In this podcast (episode #545) and blog, I talk to lucid dreaming teacher and bestselling author Charlie Morley about harnessing the power of dreams and sleep for psychological growth.
Charlie Morley has been lucid dreaming for over 20 years and was “authorized to teach” within the Kagyu school of Tibetan Buddhism by Lama Yeshe Rinpoche in 2008. Since then, he has written four books which have been translated into 15 languages and has run workshops and retreats in more than 30 countries.
He’s spoken at both Oxford and Cambridge Universities, run courses and given talks for the Metropolitan Police, Reuters News Agency and the Army Air Corps, as well as presented his work with military veterans on Sky News and at the UK? Ministry of Defence Mindfulness Symposium.
In 2018, Charlie was awarded a Winston Churchill Fellowship to research PTSD treatment in military veterans and continues to teach workshops for people with trauma-affected sleep. These teachings form the core of his latest book, Wake Up to Sleep.
In 2019, in a world first, he trained a group of therapists to use lucid dreaming with their clients. An expanded and updated 100 hour version of this course ran again in 2023 under the title Lucid Dream Facilitator Training.
Through his work, Charlie shows how lucid dreaming is a powerful mental health tool. Lucid dreaming is when you are aware that you are dreaming while a dream is happening (while you are still sound asleep). Often, in this state, you can try to change the dream in some way, or use it to work through what you experienced while awake.
The same can be said for nightmares. When you have a lucid nightmare, especially one that keeps occurring, it is a sign that you have some issue or trauma that is affecting you in some way, which you are trying to heal through processing while you sleep. When you wake yourself up from this kind of nightmare, you essentially cut the processing time short; it is almost like suddenly leaving a therapy session. In many cases, nightmares are actually a sign of a healing mind, just like scabs, although uncomfortable, are a sign of a healing body.
This is why it is great idea to try practice staying asleep while you have a recurring nightmare, but in a way that you are aware (lucid) that you are not in danger. This gives your mind and brain time to process through what is happening in your nonconscious mind, which can also help you work through this issue while awake. This is essentially what it means to “lucid dream”.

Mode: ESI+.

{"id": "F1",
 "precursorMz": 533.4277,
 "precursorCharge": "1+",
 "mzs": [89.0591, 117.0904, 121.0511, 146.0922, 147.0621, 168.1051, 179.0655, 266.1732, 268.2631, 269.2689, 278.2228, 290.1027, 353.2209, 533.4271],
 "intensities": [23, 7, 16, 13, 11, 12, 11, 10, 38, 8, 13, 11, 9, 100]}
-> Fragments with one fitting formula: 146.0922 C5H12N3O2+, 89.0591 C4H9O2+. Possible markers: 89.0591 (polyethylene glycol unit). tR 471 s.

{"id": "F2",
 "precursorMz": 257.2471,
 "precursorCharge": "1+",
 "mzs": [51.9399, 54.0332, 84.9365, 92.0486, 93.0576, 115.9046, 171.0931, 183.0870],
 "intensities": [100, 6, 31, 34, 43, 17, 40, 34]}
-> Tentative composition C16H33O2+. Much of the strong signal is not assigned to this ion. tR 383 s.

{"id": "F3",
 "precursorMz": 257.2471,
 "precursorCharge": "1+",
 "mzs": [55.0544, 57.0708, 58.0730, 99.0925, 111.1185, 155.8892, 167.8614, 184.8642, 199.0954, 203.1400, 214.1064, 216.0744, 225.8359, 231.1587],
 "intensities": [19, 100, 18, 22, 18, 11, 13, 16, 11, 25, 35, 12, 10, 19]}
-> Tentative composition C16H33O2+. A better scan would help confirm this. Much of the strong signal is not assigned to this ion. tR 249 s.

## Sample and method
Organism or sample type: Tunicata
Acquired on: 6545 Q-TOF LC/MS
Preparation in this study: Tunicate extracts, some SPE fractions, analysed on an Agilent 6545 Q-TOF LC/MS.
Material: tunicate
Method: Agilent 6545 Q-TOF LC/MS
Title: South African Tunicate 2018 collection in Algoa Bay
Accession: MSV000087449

Charlie has seen how helpful this technique can be in his research. In 2023, the first scientific study into Charlie’s methods was published in the peer-reviewed journal Traumatology in which 85% of participants experienced “a remarkable decrease in PTSD Symptoms” by using lucid dreaming to transform their nightmares!
And lucid dreaming is something we can all learn to do to help us heal from small and big traumas in our lives. It includes:
- Planning your dream: this is where decide what you would like to do you in your next dream and write it down before you sleep. Draw a picture of it happening: this is not about being a great artist; it is about getting your thoughts on paper before you dream.
- Working on dream recall: this is something you have to practice! Start by using self-hypnosis before you fall asleep: tell yourself you will recall your dream. Practice this daily!
- Starting a dream diary: document your dreams in some way. This is not for interpretation; rather, you are collecting dream data. Think about major themes and so on.
- Spotting patterns in your dreams. See patterns emerging: things that happen only in your dream. This is a dream sign, which you can use as a lucid dream trigger to continue practicing using your dreams to heal.
As you practice these steps, think about your sankalpa: this is the thing you call out or engage when you lucid dream. It is your intention or resolve to do something or experience something in your dream. It is a Sanskrit term that means a heartfelt desire, a solemn vow, an intention, or a resolve to do something. This is the step where you engage your dream plan.
This process is incredibly self-empowering and something we can all learn to do to use sleep and dreams to help us heal our past and live into our future. We are essentially learning to rewire our brains while dreaming (through the process known as neuroplasticity) to help find healing in our lives, because when we lucid dream, the brain acts as if we are awake and working through our trauma.
For more on lucid dreaming and healing through sleep, listen to my podcast with Charlie (episode #545) and check out his amazing work. If you enjoy listening to my podcast, please consider leaving a 5-star review and subscribing. And keep sharing episodes with friends and family and on social media. (Don’t forget to tag me so I can see your posts!).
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1:00 Charlie’s incredible work
3:33 Why Charlie loves lucid dreaming
7:45 What Lucid dreaming is & why it is so powerful
8:20 Nightmares can actually be good!
10:30 The science behind lucid dreaming
16:33 How lucid dreaming works
24:20 Rewiring your brain while dreaming
29:00 Nightmares are healing responses!
34:22 What our dreams say about us
45:52 The 4 D’s of lucid dreaming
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